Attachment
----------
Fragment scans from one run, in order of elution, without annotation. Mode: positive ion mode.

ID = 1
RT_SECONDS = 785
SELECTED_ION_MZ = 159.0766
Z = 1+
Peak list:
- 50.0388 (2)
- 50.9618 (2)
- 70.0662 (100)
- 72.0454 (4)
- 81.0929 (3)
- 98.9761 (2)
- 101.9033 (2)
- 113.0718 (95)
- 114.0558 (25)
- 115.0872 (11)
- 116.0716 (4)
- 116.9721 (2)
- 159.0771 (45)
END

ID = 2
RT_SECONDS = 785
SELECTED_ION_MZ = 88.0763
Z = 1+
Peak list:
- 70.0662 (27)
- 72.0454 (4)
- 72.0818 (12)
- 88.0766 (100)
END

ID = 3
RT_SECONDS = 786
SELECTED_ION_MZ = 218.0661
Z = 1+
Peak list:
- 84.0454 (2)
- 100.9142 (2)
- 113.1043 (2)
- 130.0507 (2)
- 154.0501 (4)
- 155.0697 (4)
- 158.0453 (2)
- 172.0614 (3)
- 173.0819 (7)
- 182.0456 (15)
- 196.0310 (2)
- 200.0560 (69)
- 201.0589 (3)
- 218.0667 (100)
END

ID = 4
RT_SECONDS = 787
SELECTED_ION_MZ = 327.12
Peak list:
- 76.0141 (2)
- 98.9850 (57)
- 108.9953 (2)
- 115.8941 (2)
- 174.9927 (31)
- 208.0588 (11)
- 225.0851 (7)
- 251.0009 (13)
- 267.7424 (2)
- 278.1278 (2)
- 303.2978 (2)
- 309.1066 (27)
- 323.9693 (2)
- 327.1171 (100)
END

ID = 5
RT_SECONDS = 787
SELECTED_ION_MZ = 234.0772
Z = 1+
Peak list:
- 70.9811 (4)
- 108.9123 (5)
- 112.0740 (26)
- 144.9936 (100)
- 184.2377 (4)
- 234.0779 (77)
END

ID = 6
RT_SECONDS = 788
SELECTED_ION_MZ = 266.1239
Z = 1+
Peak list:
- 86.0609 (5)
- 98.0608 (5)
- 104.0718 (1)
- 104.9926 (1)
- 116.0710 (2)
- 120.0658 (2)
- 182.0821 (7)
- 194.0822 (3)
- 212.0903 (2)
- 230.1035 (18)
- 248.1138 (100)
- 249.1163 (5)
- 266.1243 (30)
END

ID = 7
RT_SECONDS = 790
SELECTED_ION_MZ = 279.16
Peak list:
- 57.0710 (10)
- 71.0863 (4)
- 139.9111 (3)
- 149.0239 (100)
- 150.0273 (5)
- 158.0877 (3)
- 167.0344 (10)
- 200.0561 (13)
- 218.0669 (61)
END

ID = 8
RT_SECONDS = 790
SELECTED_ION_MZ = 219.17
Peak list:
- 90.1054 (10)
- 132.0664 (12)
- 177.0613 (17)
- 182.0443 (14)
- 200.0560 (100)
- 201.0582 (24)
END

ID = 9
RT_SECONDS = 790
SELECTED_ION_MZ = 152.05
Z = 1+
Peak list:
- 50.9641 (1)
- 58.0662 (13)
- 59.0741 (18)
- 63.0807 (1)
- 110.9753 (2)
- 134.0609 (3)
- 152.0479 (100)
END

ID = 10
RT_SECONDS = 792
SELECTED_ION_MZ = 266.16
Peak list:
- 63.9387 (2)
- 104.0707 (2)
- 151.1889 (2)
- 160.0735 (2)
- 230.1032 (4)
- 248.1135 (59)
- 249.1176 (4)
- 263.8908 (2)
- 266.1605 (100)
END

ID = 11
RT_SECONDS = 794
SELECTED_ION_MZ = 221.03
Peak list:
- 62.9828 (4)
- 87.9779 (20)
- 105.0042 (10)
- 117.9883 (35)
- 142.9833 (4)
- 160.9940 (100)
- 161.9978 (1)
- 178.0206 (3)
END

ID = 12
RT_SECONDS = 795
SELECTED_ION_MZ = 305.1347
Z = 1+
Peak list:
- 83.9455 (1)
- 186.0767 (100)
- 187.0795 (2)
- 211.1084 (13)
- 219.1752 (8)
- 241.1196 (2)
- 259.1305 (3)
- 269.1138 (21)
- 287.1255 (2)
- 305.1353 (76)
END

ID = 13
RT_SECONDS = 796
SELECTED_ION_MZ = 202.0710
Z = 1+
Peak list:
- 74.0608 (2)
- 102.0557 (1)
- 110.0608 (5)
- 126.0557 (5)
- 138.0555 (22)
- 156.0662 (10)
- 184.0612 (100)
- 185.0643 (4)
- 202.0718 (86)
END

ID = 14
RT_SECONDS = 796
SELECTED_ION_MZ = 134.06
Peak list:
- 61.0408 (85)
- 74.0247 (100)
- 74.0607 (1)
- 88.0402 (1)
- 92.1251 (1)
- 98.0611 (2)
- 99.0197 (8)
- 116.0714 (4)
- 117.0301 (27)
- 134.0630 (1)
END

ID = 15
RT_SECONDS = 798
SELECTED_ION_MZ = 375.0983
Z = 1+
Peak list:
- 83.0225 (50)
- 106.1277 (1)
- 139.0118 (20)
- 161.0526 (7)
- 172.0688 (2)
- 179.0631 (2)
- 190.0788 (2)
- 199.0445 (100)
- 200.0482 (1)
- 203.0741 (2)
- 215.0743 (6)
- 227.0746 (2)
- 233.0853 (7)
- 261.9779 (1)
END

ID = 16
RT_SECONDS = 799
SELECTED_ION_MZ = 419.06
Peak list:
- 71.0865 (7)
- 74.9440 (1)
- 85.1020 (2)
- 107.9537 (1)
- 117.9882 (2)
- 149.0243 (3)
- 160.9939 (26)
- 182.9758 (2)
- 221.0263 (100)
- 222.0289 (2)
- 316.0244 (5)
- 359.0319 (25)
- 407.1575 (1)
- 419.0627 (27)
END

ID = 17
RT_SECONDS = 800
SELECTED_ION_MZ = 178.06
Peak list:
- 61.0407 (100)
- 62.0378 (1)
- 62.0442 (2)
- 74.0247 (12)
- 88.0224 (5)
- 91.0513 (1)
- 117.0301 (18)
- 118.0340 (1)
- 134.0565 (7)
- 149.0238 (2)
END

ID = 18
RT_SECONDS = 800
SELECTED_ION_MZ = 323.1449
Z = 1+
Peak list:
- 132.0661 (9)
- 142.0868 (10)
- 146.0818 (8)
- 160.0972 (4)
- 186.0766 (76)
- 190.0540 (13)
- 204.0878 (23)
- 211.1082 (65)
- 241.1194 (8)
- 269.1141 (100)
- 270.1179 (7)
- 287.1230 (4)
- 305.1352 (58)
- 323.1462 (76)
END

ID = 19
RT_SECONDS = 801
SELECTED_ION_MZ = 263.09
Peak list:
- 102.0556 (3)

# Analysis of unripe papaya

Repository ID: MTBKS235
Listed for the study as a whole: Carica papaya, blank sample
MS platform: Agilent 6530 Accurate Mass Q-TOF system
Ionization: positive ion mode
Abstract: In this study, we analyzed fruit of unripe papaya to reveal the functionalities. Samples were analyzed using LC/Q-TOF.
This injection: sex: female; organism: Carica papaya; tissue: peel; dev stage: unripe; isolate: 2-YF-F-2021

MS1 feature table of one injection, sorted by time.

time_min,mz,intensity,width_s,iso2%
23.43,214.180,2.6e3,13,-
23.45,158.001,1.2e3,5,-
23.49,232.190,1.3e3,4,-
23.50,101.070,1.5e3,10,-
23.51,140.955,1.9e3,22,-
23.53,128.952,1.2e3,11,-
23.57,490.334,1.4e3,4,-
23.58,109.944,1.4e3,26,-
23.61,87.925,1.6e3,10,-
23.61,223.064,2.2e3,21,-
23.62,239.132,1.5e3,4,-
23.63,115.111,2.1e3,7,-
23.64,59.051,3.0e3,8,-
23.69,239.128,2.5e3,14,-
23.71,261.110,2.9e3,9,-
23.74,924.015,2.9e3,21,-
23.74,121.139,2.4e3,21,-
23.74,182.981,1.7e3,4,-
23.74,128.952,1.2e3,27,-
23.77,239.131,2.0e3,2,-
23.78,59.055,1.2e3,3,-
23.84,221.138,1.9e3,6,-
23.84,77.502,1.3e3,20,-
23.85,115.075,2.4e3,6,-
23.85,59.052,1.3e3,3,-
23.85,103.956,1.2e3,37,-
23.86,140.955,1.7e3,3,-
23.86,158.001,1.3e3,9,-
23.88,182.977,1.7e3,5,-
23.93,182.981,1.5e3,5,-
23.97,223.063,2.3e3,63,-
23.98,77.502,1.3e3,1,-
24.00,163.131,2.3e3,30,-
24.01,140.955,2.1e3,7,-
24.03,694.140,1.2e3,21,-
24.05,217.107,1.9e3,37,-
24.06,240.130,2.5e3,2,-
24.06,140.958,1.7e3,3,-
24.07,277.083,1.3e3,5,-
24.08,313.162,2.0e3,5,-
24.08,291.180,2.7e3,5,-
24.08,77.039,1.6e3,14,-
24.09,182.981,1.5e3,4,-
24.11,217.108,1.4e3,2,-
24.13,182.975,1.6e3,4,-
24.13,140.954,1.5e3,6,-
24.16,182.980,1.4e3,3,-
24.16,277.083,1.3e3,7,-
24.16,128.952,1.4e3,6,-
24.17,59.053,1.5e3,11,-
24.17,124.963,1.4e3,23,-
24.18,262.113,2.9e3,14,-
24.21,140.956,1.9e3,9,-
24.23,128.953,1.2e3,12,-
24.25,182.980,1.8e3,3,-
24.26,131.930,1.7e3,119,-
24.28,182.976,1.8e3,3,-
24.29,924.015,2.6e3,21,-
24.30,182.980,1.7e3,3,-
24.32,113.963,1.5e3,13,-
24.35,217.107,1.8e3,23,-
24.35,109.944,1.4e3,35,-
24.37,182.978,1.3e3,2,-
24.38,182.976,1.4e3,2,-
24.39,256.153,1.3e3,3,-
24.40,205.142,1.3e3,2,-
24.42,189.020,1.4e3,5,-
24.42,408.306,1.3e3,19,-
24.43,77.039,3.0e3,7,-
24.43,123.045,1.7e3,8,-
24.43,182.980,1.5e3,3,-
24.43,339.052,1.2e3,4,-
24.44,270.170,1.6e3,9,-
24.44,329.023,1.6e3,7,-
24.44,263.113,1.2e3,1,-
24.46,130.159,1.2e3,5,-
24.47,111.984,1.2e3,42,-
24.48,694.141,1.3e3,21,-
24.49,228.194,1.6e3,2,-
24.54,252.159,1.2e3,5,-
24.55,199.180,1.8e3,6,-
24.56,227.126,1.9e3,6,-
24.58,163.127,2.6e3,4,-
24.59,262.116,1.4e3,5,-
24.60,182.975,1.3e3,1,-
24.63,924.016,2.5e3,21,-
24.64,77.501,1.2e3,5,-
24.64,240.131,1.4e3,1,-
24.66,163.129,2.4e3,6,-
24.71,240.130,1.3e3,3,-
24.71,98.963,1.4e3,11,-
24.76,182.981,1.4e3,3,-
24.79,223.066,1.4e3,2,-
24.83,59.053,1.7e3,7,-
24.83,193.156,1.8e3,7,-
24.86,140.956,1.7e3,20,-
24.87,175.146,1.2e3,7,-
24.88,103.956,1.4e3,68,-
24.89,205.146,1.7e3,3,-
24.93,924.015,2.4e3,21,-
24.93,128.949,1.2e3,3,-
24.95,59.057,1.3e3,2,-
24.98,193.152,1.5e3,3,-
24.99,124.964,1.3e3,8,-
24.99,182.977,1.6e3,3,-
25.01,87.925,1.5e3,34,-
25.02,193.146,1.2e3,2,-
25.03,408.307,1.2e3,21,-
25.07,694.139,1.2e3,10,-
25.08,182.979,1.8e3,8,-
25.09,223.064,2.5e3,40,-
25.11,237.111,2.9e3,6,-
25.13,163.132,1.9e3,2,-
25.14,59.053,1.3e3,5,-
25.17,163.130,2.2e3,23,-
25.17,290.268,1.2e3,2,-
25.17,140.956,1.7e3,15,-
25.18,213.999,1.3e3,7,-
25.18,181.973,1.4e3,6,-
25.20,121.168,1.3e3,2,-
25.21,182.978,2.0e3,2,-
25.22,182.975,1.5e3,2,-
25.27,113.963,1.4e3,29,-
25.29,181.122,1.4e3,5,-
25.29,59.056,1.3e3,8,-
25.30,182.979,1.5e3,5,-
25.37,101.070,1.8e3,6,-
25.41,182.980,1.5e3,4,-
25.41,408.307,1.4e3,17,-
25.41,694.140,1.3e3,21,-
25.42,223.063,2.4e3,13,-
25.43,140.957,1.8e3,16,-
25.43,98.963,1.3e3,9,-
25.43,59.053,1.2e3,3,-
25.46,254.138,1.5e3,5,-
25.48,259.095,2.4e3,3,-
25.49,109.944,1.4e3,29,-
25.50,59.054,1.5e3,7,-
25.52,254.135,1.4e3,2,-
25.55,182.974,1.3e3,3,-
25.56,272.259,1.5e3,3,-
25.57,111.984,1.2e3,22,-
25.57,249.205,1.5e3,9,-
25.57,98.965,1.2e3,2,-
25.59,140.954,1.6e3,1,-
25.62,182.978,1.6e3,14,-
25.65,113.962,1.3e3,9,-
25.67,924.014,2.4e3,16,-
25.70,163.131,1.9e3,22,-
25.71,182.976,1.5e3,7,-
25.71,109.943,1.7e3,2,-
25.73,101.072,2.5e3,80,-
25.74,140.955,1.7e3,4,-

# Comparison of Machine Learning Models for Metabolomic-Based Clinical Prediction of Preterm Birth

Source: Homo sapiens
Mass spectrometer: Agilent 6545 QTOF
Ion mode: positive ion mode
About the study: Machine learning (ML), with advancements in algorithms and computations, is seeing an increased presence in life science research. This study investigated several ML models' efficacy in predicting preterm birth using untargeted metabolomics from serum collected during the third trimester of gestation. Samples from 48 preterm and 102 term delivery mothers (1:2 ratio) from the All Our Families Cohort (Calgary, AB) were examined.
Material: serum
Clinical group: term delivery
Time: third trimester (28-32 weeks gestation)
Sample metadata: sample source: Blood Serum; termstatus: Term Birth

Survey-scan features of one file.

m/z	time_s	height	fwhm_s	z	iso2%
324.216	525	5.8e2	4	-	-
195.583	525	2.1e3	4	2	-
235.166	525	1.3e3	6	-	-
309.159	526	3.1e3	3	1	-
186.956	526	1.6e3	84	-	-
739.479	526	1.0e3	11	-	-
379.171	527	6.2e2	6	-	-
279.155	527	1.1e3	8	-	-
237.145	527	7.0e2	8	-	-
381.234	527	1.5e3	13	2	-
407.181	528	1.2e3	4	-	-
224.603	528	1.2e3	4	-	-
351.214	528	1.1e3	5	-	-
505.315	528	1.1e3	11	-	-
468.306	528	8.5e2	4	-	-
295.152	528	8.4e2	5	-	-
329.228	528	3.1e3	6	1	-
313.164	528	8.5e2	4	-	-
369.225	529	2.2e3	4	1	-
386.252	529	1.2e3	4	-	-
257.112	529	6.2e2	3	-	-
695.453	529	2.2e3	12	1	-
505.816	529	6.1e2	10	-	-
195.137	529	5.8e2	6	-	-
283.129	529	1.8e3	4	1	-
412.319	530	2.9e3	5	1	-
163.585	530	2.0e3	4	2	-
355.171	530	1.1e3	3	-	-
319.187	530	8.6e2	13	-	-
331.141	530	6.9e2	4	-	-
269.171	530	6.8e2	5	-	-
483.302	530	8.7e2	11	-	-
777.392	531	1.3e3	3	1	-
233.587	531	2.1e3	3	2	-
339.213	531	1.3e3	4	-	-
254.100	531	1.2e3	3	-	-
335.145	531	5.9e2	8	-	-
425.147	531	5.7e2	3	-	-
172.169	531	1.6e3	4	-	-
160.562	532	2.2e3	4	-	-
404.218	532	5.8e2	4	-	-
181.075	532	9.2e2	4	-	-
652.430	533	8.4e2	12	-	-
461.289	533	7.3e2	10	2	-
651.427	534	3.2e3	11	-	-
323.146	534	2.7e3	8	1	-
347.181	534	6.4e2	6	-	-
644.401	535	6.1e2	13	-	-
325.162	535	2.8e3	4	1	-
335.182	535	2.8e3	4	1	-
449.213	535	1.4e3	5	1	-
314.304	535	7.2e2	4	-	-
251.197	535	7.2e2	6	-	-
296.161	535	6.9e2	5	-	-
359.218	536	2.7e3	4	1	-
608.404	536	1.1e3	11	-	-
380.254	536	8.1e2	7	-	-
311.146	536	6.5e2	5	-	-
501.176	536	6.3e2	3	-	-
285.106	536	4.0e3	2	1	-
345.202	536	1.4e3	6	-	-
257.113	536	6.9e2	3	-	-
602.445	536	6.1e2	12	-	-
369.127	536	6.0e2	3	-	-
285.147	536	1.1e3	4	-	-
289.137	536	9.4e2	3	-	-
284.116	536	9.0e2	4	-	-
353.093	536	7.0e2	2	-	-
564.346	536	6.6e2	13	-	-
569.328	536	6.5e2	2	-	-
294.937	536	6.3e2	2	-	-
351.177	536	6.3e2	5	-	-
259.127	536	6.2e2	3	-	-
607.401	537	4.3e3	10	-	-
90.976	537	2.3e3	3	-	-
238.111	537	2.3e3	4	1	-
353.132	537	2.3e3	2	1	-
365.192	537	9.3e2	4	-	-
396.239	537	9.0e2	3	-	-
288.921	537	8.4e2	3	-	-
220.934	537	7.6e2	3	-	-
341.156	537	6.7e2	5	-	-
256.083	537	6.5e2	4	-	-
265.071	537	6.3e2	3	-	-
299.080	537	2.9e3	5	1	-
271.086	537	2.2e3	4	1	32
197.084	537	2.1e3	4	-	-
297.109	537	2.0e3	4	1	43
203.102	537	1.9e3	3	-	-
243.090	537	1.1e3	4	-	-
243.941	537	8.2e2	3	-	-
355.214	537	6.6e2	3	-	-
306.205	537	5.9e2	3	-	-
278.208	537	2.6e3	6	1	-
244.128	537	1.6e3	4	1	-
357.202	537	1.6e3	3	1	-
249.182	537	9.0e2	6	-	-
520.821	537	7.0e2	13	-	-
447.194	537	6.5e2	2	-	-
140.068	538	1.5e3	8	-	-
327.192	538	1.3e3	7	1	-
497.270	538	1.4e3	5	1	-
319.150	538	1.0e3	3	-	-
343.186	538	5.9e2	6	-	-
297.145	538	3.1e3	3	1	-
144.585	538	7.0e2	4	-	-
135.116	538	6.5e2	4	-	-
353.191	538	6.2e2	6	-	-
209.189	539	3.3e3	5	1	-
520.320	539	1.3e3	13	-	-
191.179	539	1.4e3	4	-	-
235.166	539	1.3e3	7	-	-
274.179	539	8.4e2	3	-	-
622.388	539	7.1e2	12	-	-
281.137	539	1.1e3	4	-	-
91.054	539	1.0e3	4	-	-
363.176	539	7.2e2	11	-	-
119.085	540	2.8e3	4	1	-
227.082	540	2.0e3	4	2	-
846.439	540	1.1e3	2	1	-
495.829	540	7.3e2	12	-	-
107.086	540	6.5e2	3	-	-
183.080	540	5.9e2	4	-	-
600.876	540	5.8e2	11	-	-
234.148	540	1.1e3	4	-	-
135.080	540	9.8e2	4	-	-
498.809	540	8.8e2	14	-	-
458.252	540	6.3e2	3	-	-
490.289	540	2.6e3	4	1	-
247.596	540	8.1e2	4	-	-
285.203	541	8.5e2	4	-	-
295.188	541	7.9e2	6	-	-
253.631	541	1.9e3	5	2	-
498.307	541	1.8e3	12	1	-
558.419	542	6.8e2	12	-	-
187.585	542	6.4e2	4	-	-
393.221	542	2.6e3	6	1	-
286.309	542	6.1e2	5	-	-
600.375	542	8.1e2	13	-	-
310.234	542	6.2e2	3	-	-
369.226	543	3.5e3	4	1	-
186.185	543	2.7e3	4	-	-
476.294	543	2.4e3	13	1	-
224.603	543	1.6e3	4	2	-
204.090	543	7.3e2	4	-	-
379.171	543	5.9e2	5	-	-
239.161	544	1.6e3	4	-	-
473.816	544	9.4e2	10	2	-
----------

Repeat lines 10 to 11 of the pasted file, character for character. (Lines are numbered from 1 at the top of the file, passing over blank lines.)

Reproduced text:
- 72.0454 (4)
- 81.0929 (3)